Officials have revealed that an off-duty pilot is facing multiple counts of attempted murder after an Alaska Airlines flight was forced to divert on Sunday when he tried to disrupt the plane’s engines.
AN OFF-DUTY pilot is facing multiple counts of attempted murder after an Alaska Airlines flight was forced to divert on Sunday when he tried to disrupt the plane’s engines, officials said on Monday.
The San Francisco-bound flight had departed Everett, Washington, but was diverted to Portland, Oregon. The off-duty pilot, identified by the Multnomah County Sheriff’s Office as Joseph Emerson, 44, was charged with 83 felony counts of attempted murder, 83 misdemeanour counts of reckless endangerment and one count of endangering an aircraft. No injuries were reported.
According to an audio recording posted on LiveATC.net, a pilot told air traffic controllers: “We’ve got the guy that tried to shut the engines down out of the cockpit and he doesn’t sound like he’s causing issues in the back right now. I think he is subdued.”
Alaska Airlines said in a statement that Flight 2059 “reported a credible security threat” after Emerson “attempted to disrupt the operation of the engines.”
The FBI said the pilot safely landed the plane at Portland International Airport about 6.25pm Pacific time on Sunday. The flight was operated by Horizon Air, an Alaska Airlines regional subsidiary, and had 80 passengers and four crew members onboard.
“The FBI is investigating and can assure the travelling public there is no continuing threat related to this incident,” Kieran L Ramsey, special agent in charge of the FBI’s Portland division, said in a statement.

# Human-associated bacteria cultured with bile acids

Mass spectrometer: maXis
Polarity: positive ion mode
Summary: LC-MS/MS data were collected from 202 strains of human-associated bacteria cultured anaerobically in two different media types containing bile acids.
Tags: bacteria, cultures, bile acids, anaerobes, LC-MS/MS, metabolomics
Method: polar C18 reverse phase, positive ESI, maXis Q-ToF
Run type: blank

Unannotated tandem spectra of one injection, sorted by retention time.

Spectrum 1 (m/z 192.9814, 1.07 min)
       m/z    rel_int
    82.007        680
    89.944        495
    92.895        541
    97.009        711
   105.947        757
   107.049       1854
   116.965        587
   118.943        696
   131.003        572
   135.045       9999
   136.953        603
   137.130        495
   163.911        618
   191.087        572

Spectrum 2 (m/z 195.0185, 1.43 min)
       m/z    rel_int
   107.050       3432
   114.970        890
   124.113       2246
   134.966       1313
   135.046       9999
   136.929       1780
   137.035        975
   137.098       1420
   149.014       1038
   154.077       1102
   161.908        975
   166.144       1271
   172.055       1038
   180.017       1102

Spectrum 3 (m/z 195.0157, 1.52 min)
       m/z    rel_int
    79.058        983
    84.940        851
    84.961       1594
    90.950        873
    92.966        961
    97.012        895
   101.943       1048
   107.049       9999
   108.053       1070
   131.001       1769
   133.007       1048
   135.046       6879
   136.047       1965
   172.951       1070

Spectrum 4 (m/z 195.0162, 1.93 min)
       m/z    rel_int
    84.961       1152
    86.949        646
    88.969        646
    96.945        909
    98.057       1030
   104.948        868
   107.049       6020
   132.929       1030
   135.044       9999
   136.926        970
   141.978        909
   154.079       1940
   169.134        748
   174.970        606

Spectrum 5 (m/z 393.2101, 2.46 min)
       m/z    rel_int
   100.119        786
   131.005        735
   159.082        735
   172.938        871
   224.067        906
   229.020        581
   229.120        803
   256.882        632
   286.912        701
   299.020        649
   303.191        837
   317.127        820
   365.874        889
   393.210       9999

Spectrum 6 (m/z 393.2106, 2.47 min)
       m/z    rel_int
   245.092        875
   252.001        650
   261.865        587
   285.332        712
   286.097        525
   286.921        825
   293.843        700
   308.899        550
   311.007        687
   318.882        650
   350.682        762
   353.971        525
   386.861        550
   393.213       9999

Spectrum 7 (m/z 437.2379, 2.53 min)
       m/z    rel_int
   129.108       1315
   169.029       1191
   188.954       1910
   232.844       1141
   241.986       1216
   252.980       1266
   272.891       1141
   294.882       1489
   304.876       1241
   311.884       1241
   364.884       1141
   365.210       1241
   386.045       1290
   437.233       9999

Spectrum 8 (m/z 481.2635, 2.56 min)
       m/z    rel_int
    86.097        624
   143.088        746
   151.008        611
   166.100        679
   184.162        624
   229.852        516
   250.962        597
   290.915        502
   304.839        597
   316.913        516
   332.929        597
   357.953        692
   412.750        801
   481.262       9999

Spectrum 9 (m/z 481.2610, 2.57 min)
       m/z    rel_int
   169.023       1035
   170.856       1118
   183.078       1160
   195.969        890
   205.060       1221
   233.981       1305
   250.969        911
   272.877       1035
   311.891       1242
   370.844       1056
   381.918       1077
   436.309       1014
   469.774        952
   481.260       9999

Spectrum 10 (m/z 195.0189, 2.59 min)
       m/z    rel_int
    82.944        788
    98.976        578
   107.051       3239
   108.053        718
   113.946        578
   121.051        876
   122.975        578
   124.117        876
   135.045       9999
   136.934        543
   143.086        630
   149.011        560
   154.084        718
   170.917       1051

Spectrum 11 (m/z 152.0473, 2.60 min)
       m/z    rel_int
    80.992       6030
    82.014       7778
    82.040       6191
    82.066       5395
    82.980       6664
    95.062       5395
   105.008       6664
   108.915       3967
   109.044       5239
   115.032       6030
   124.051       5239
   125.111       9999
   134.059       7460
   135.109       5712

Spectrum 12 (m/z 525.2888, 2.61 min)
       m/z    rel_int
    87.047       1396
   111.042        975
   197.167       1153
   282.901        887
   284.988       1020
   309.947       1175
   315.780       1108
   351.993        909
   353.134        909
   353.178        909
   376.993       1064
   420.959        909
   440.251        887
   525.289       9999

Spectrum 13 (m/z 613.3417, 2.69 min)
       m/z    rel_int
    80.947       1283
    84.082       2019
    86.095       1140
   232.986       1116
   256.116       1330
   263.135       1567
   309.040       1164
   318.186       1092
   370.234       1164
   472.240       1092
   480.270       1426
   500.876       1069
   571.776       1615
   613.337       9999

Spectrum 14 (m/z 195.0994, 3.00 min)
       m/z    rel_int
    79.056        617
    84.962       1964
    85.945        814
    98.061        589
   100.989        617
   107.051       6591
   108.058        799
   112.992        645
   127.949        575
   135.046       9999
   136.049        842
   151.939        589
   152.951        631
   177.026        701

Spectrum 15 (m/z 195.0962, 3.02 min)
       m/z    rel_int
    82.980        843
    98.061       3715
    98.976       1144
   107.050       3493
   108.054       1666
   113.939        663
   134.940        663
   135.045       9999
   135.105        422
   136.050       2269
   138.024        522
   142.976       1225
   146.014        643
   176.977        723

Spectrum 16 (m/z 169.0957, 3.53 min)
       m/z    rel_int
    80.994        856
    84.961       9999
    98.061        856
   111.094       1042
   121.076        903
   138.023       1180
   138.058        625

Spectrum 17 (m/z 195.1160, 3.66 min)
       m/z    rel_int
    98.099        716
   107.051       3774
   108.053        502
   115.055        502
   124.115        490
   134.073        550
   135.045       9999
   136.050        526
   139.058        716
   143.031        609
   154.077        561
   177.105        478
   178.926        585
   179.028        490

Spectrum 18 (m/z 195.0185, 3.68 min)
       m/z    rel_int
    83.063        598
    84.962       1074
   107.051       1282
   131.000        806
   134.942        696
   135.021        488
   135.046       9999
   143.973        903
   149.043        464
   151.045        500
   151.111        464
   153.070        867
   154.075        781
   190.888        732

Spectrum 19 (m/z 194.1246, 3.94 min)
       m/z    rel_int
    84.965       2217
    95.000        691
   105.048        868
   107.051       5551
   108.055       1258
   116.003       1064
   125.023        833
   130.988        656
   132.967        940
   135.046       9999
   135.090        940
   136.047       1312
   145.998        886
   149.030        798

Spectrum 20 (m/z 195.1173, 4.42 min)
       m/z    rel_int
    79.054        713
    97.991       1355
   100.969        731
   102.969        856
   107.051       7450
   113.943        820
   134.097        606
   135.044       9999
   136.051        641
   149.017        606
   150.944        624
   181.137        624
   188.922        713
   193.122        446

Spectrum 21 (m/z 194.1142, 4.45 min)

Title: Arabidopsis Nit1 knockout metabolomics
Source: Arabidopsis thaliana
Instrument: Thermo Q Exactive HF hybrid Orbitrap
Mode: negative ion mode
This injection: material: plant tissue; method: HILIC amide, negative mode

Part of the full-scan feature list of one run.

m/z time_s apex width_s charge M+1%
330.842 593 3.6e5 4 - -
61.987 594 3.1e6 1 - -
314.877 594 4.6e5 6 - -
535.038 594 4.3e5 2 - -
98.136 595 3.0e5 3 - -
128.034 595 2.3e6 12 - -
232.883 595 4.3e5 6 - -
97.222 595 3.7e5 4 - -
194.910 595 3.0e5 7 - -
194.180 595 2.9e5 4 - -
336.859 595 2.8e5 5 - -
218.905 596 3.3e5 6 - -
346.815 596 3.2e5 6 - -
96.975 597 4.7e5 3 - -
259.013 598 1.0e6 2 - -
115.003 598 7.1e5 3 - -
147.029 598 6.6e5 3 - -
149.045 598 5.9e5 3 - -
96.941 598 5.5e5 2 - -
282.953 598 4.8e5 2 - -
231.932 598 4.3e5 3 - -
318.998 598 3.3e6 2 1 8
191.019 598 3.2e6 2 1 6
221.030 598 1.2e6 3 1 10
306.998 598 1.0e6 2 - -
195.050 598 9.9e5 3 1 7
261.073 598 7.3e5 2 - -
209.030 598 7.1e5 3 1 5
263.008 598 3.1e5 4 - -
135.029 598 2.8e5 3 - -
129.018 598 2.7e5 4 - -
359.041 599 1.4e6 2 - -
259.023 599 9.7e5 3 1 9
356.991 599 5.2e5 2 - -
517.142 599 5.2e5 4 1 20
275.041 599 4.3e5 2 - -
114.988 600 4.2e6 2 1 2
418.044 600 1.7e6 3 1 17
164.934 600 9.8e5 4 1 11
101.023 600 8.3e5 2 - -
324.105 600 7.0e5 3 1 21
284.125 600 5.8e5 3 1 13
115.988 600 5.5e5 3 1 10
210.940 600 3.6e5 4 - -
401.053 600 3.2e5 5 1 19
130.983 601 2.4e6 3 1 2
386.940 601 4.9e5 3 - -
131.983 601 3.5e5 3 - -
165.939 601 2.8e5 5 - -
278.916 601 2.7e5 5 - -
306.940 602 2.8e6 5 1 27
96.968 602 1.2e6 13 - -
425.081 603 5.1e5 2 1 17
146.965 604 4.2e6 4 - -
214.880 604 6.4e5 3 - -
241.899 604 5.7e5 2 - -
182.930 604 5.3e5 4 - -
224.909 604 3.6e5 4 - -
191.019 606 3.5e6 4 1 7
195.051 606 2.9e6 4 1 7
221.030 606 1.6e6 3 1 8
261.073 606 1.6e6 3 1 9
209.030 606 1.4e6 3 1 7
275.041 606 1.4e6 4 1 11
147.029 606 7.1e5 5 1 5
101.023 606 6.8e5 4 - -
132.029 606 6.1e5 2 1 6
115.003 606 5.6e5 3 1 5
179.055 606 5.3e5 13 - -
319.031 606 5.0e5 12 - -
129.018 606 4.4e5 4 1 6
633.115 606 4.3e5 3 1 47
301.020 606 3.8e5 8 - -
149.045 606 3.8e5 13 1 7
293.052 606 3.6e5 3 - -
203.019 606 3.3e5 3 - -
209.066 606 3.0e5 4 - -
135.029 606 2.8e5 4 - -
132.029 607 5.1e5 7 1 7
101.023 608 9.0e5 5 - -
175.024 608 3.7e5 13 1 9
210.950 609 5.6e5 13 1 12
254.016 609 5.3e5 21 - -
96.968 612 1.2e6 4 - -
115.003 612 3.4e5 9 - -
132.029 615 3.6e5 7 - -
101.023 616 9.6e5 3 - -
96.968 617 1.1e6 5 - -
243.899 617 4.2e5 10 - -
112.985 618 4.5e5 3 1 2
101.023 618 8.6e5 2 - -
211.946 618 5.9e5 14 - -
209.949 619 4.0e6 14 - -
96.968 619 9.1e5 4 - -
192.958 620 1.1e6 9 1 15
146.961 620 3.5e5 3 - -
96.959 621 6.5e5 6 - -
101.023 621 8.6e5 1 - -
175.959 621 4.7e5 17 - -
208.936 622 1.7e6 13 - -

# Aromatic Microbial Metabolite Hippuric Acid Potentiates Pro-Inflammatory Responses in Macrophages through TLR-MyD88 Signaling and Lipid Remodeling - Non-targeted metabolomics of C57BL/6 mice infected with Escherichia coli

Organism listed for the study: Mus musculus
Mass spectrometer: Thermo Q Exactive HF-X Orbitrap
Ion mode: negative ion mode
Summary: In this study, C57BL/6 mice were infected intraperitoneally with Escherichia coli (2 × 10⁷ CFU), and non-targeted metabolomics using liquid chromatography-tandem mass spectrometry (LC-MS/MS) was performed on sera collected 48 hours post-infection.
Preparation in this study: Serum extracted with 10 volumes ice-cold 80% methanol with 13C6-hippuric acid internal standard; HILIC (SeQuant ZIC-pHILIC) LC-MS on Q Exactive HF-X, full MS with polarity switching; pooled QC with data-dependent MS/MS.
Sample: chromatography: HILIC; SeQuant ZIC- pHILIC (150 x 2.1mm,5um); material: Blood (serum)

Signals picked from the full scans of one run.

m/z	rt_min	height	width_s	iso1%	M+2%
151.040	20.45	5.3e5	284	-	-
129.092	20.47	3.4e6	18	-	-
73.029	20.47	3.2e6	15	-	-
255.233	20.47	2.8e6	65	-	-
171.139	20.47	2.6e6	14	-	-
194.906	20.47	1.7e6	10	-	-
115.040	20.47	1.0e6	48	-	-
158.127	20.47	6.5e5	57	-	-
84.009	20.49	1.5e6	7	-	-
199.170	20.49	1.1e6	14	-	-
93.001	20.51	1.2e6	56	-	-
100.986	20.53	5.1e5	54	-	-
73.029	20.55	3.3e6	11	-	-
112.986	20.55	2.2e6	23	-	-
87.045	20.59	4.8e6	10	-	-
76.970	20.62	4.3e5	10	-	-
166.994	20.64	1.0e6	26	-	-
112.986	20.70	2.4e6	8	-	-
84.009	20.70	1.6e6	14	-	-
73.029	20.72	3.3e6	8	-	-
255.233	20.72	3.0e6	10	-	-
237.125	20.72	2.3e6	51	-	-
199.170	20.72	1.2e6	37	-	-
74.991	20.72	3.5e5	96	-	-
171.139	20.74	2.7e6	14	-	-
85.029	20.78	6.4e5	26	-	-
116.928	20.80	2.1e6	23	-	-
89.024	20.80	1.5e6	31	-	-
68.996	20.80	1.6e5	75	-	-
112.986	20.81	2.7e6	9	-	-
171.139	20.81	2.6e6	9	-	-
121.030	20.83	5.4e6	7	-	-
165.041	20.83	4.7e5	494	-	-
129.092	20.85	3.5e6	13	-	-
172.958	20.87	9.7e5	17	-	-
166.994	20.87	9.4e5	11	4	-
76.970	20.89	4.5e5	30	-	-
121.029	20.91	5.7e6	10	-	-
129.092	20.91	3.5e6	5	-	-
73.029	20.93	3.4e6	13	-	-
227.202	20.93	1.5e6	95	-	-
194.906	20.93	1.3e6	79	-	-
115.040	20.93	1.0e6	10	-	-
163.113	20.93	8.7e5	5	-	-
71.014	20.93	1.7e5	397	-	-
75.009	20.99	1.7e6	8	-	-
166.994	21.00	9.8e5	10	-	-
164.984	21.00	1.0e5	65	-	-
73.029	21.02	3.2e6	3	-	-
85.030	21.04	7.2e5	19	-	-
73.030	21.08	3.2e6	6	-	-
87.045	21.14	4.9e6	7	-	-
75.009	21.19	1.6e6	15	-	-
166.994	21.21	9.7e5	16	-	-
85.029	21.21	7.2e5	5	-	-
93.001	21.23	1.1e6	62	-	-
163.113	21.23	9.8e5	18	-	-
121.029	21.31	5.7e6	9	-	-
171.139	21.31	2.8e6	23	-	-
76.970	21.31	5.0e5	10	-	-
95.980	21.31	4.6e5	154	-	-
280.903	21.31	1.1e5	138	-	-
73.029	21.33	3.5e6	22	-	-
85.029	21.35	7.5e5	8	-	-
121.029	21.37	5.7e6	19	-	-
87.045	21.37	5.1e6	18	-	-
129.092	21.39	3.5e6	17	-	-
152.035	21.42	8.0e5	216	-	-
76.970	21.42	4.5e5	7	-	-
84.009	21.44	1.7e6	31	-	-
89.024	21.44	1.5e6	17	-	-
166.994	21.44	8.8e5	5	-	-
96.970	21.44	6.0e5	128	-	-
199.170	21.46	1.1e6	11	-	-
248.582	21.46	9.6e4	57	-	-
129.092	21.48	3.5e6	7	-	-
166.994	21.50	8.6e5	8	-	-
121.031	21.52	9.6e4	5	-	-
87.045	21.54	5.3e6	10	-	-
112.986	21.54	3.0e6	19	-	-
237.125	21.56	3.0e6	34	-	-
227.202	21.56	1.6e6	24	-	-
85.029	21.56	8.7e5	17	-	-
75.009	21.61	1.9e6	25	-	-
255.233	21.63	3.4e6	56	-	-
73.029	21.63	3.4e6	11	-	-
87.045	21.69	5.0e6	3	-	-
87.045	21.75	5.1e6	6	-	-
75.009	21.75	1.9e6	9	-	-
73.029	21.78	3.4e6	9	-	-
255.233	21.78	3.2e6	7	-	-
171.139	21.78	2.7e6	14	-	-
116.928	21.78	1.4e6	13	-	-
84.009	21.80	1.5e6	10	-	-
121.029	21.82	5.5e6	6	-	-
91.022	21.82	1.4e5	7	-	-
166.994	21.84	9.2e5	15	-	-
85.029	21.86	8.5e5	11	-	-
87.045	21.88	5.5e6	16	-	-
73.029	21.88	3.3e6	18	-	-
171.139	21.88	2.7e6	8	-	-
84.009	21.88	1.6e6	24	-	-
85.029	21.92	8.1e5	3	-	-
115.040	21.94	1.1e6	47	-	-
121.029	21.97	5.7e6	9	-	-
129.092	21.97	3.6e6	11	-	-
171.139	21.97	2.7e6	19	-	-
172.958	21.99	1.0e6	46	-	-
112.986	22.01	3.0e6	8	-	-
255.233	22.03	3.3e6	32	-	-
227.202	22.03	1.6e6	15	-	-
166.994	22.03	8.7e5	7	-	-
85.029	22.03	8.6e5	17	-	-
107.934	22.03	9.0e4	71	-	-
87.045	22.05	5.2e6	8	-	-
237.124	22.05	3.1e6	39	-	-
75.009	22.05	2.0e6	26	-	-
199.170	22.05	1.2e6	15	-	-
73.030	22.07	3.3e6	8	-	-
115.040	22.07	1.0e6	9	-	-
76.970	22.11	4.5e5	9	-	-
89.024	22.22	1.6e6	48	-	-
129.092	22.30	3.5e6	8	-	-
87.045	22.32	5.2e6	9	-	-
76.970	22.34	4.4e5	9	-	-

Emerson had been in the flight deck’s jump seat, typically reserved for employees of the Federal Aviation Administration or the airline. He is scheduled to appear in court Tuesday afternoon.
Airline officials said the flight’s captain and first officer responded quickly to the threat, engine power was not lost, and the crew secured the aircraft. Passengers boarded a later flight.
Emerson, of Pleasant Hill, California, about 30 miles east of San Francisco, received his most recent medical exam in September, according to an FAA database. Though Emerson is an experienced pilot, his most recent airline transport pilot’s certificate was issued in July, which experts say is required when a pilot is certified on a new aircraft. The FAA requires pilots to undergo a medical examination every six months to five years, depending on their age and type of flying they perform.
Messages left at a phone number associated with his address were not returned.
“This is highly unusual,” Robert Sumwalt, executive director of the Boeing Center for Aviation and Aerospace Safety at Embry-Riddle Aeronautical University, and former National Transportation Safety Board chairman, said of the incident. “But pilots of the airplane were able to mitigate any damage the jump-seat rider may have caused.”
The Air Line Pilots Association, which represents pilots at Alaska and Horizon, said in a statement that “the airline pilot profession in North America is one of the most highly vetted and scrutinised careers,” adding that the United States has “pioneered a pro-active approach to improving aviation safety and maintaining a healthy work environment for pilots.”
The FAA said it is working with Alaska Airlines and Horizon while supporting the law enforcement investigation.
“We are grateful for the professional handling of this situation by the Horizon flight crew and appreciate our guests’ calm and patience throughout this event,” Alaska Airlines said in a statement.
Transportation Secretary Pete Buttigieg said the FAA will focus on any safety considerations for the future that emerge from investigations into the incident. In a post on social media, he added: “I am grateful for the professional flight crew and air traffic controllers who stepped up to guide this plane safely to Portland.”
– THE WASHINGTON POST